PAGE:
Superresolution with Seismic Arrays using Empirical Matched Field Processing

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Scattering and refraction of seismic waves can be exploited with empirical matched field processing of array observations to distinguish sources separated by much less than the classical resolution limit. To describe this effect, we use the term 'superresolution', a term widely used in the optics and signal processing literature to denote systems that break the diffraction limit. We illustrate superresolution with Pn signals recorded by the ARCES array in northern Norway, using them to identify the origins with 98.2% accuracy of 549 explosions conducted by closely-spaced mines in northwest Russia. The mines are observed at 340-410 kilometers range and are ... continued below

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Harris, D B & Kvaerna, T March 24, 2010.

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Scattering and refraction of seismic waves can be exploited with empirical matched field processing of array observations to distinguish sources separated by much less than the classical resolution limit. To describe this effect, we use the term 'superresolution', a term widely used in the optics and signal processing literature to denote systems that break the diffraction limit. We illustrate superresolution with Pn signals recorded by the ARCES array in northern Norway, using them to identify the origins with 98.2% accuracy of 549 explosions conducted by closely-spaced mines in northwest Russia. The mines are observed at 340-410 kilometers range and are separated by as little as 3 kilometers. When viewed from ARCES many are separated by just tenths of a degree in azimuth. This classification performance results from an adaptation to transient seismic signals of techniques developed in underwater acoustics for localization of continuous sound sources. Matched field processing is a potential competitor to frequency-wavenumber and waveform correlation methods currently used for event detection, classification and location. It operates by capturing the spatial structure of wavefields incident from a particular source in a series of narrow frequency bands. In the rich seismic scattering environment, closely-spaced sources far from the observing array nonetheless produce distinct wavefield amplitude and phase patterns across the small array aperture. With observations of repeating events, these patterns can be calibrated over a wide band of frequencies (e.g. 2.5-12.5 Hertz) for use in a power estimation technique similar to frequency-wavenumber analysis. The calibrations enable coherent processing at high frequencies at which wavefields normally are considered incoherent under a plane wave model.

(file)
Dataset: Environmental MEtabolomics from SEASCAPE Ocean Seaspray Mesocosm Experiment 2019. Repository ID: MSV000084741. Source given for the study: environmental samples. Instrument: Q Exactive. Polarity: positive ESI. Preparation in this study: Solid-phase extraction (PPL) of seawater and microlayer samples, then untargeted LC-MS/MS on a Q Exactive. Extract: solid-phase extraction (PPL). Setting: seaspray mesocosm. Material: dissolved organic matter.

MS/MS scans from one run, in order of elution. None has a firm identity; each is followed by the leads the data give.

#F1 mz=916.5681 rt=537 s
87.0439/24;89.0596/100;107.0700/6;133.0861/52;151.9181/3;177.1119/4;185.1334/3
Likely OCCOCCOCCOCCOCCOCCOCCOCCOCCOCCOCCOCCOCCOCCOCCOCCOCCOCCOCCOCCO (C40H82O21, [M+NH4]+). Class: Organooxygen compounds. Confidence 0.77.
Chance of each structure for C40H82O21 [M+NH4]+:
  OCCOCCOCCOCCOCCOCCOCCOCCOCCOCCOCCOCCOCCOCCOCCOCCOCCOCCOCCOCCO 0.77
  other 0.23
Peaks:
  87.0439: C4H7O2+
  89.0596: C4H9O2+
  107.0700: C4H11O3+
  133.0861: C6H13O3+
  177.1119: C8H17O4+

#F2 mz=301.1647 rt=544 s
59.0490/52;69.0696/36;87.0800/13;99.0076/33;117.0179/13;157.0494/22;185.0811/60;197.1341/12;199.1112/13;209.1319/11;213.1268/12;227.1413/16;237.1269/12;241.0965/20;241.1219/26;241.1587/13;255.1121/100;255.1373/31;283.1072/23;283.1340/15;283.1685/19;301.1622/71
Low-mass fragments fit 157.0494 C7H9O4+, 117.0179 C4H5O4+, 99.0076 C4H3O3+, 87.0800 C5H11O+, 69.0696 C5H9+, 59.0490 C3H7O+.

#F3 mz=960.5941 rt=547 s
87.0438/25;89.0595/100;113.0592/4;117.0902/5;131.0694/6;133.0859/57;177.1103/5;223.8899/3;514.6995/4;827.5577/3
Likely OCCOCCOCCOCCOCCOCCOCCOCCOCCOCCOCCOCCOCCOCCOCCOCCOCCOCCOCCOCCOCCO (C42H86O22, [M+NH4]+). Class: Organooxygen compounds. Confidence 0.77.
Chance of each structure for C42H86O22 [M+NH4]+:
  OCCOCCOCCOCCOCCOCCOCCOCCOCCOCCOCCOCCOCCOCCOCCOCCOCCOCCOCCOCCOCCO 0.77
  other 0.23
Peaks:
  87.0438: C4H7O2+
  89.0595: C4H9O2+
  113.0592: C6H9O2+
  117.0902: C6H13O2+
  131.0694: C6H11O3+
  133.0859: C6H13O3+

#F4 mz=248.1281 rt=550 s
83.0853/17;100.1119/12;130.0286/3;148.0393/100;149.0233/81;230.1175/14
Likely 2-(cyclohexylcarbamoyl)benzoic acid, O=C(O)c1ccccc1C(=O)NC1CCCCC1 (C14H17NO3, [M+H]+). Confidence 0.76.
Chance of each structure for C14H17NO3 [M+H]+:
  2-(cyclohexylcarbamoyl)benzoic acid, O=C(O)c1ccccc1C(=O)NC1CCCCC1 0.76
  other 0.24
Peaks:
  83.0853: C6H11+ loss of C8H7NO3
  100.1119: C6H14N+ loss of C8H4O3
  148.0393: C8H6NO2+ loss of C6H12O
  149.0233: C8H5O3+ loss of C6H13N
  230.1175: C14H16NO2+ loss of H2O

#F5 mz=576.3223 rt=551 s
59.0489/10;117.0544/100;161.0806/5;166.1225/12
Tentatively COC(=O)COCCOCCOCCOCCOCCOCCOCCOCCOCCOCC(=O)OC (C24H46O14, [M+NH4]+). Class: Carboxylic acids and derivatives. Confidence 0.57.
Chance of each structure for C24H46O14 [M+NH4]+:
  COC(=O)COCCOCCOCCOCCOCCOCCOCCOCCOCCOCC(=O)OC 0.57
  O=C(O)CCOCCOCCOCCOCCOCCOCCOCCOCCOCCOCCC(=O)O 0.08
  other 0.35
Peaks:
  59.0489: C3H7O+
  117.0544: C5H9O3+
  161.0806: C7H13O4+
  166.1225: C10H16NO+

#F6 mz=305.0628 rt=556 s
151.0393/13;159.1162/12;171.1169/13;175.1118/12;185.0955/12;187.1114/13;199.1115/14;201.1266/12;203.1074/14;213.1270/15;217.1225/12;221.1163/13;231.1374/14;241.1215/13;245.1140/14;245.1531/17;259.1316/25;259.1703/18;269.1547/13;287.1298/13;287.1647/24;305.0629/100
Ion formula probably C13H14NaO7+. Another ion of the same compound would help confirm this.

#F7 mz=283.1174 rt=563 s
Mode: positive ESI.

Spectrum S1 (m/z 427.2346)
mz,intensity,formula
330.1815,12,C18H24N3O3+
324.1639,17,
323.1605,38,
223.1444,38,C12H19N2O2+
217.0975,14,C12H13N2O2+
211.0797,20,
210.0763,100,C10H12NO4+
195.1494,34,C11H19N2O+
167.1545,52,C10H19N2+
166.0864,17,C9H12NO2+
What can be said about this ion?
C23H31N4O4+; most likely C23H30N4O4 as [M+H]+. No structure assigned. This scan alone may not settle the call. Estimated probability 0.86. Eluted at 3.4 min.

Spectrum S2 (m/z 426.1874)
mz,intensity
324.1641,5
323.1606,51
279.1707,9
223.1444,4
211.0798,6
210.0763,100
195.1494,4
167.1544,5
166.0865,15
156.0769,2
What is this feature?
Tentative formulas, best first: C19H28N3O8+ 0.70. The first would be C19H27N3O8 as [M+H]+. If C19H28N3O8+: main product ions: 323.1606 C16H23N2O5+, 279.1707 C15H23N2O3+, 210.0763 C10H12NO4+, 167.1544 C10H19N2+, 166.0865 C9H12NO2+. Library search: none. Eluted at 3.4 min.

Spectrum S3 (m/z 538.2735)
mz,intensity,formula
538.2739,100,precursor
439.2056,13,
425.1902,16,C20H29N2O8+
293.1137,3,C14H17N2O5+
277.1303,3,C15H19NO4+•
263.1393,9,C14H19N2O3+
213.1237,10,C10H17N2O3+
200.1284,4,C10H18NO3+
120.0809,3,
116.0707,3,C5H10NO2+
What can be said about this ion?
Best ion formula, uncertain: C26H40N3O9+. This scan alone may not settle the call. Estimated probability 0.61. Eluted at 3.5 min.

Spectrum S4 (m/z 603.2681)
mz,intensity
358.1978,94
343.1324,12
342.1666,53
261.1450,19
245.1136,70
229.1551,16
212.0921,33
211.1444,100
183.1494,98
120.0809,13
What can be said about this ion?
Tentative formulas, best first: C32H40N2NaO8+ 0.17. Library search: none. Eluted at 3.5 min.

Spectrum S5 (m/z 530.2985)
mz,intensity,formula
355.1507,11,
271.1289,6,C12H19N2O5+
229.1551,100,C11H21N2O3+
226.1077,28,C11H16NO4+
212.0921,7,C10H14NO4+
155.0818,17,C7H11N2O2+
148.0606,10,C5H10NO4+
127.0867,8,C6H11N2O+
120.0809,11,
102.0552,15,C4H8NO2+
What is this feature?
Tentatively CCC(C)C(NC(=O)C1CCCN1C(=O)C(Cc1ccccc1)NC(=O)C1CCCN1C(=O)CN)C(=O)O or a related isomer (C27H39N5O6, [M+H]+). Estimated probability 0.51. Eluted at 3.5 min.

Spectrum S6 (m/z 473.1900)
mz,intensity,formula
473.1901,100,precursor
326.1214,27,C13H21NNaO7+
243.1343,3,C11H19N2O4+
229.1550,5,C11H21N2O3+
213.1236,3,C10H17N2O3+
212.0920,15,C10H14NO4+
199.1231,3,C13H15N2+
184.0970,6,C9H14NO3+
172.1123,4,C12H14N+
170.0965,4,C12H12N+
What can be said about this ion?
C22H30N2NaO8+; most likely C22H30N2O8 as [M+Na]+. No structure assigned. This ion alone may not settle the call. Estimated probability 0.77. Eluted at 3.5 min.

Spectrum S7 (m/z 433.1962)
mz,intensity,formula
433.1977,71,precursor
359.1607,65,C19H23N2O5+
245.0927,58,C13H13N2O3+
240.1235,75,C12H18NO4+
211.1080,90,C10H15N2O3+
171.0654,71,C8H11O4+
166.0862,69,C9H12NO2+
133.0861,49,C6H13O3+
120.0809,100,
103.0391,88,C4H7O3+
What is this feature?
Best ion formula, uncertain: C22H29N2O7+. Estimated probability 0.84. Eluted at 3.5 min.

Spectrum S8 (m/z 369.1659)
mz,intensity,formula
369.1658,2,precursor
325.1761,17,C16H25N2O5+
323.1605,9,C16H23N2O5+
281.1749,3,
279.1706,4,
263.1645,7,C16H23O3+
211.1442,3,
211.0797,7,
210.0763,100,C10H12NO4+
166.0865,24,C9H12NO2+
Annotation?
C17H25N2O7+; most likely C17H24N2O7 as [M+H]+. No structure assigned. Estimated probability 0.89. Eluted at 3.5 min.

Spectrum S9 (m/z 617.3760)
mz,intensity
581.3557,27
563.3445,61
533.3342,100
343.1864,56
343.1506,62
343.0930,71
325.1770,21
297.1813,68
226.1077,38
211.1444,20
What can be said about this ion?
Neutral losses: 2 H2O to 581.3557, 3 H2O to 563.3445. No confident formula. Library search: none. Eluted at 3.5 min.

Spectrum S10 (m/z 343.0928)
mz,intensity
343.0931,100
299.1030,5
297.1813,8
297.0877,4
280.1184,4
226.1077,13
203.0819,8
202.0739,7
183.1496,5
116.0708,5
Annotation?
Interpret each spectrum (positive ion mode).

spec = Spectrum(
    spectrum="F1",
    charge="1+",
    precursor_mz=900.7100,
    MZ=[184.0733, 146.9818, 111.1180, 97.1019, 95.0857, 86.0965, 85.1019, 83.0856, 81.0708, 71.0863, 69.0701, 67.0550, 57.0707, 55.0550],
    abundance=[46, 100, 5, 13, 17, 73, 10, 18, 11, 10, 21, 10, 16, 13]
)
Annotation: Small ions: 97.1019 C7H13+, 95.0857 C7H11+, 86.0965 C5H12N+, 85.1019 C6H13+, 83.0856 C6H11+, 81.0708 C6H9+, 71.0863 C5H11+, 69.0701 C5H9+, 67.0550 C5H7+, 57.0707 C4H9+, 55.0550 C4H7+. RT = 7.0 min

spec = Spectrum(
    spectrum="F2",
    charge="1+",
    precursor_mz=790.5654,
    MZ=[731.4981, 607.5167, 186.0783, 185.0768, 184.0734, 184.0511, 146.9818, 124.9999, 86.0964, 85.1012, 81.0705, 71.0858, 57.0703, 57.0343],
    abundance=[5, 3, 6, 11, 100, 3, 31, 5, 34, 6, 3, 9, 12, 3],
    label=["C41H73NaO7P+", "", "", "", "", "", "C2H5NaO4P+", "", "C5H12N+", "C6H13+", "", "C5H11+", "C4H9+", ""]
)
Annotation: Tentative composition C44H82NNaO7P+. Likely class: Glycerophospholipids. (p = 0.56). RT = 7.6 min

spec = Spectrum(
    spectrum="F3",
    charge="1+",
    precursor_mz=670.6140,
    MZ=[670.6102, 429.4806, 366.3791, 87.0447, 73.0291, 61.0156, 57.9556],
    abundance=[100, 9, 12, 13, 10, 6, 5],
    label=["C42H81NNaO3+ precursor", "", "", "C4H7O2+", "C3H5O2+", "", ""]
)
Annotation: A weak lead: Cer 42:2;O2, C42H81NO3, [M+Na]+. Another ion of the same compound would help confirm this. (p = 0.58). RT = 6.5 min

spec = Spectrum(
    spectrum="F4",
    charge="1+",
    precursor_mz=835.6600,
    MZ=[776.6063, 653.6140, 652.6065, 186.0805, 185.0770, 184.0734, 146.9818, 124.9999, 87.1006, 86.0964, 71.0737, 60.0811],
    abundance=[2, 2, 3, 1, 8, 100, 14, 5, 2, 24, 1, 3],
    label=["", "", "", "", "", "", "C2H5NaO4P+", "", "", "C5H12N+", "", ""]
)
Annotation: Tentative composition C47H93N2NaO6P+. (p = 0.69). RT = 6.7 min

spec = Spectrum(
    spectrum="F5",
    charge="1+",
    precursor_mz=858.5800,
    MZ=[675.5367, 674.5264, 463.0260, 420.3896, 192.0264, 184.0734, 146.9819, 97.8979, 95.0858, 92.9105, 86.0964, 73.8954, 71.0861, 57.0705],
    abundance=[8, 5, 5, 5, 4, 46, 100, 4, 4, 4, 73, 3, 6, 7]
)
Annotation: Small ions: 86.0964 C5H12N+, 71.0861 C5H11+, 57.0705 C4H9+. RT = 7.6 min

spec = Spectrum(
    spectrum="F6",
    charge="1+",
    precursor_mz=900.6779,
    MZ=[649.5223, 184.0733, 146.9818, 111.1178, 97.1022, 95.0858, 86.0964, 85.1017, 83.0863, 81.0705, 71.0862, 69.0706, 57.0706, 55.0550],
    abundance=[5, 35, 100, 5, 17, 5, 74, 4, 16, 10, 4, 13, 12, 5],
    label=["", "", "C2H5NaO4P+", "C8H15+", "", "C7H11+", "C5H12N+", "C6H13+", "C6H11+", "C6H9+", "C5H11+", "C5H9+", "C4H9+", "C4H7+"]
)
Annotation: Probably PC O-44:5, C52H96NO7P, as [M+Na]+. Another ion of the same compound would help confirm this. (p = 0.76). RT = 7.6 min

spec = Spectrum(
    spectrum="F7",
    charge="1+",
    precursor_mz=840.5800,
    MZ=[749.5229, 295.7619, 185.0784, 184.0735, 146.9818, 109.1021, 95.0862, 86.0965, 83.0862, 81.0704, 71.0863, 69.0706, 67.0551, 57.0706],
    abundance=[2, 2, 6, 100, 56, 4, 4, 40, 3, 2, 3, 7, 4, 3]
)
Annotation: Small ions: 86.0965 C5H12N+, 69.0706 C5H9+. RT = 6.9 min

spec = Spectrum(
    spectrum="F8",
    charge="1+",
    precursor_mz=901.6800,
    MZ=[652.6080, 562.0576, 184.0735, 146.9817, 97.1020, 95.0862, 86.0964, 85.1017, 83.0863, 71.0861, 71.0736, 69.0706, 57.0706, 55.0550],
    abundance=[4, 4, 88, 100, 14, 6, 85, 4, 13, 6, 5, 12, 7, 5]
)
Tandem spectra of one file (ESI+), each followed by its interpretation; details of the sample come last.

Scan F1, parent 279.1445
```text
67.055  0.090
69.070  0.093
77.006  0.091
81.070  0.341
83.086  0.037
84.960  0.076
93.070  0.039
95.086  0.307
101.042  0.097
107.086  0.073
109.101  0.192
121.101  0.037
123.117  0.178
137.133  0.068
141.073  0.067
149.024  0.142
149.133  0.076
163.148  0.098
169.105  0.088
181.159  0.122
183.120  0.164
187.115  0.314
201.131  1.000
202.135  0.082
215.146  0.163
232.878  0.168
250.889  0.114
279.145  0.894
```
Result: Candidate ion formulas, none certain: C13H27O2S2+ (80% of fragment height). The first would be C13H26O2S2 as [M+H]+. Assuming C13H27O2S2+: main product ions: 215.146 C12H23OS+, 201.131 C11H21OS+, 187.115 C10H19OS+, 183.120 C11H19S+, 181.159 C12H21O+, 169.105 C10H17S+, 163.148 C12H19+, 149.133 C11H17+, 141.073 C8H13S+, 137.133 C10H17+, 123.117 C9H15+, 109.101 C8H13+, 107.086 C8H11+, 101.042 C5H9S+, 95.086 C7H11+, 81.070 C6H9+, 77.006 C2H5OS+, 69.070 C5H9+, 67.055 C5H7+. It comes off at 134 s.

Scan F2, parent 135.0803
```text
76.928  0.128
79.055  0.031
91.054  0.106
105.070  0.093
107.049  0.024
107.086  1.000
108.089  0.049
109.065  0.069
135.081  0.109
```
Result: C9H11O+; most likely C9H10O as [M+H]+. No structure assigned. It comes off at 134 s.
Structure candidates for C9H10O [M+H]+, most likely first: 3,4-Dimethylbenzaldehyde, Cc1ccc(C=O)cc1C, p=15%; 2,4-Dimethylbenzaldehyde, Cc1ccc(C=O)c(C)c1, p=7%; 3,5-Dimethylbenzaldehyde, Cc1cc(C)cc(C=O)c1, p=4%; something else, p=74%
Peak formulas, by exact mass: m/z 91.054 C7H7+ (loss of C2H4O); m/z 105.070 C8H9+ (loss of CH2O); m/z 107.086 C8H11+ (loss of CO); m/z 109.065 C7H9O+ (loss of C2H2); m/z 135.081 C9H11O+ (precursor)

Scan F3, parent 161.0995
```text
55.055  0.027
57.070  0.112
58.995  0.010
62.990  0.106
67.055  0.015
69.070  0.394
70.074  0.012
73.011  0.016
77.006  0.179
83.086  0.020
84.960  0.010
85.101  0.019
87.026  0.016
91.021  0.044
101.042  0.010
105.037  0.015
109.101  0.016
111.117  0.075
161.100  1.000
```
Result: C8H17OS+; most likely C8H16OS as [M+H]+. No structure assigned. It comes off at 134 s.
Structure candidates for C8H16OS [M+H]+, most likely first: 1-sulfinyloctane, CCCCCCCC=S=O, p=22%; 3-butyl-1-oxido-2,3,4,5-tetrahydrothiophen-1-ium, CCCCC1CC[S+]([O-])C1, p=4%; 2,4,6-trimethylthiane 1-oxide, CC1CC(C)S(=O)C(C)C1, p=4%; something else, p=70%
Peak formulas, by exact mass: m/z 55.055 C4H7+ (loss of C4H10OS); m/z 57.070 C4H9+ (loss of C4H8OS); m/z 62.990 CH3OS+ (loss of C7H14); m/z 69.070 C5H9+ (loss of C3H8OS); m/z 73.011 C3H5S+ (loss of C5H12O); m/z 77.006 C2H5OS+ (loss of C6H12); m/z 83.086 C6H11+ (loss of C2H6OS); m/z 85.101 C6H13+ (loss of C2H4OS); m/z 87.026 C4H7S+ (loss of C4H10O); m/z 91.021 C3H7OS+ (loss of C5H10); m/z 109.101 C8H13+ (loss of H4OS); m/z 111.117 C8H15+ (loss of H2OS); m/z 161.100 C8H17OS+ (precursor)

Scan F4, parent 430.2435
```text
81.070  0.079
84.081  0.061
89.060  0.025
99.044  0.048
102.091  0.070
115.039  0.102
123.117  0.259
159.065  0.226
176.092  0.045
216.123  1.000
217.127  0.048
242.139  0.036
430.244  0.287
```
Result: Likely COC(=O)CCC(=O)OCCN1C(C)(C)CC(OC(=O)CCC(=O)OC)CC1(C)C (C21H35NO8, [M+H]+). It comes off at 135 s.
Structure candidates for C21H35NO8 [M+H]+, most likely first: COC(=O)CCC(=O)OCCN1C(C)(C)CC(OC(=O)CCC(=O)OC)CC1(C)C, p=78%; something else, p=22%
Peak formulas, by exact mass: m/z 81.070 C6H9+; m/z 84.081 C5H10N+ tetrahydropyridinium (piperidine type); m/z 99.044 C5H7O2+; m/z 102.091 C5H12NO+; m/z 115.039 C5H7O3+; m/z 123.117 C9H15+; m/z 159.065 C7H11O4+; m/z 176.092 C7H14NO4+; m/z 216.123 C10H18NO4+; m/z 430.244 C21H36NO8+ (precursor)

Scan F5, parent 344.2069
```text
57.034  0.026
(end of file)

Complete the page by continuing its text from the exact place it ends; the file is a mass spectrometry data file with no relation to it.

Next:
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PDF-file: 70 pages; size: 9.3 Mbytes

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  • Journal Name: Geophysical Journal International, vol. 182, no. 3, September 1, 2010, pp. 1455-1477; Journal Volume: 182; Journal Issue: 3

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  • Report No.: LLNL-JRNL-426707
  • Grant Number: W-7405-ENG-48
  • Office of Scientific & Technical Information Report Number: 1010840
  • Archival Resource Key: ark:/67531/metadc841623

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  • March 24, 2010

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  • May 19, 2016, 3:16 p.m.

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  • Dec. 9, 2016, 7:23 p.m.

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Harris, D B & Kvaerna, T. Superresolution with Seismic Arrays using Empirical Matched Field Processing, article, March 24, 2010; Livermore, California. (digital.library.unt.edu/ark:/67531/metadc841623/: accessed September 21, 2018), University of North Texas Libraries, Digital Library, digital.library.unt.edu; crediting UNT Libraries Government Documents Department.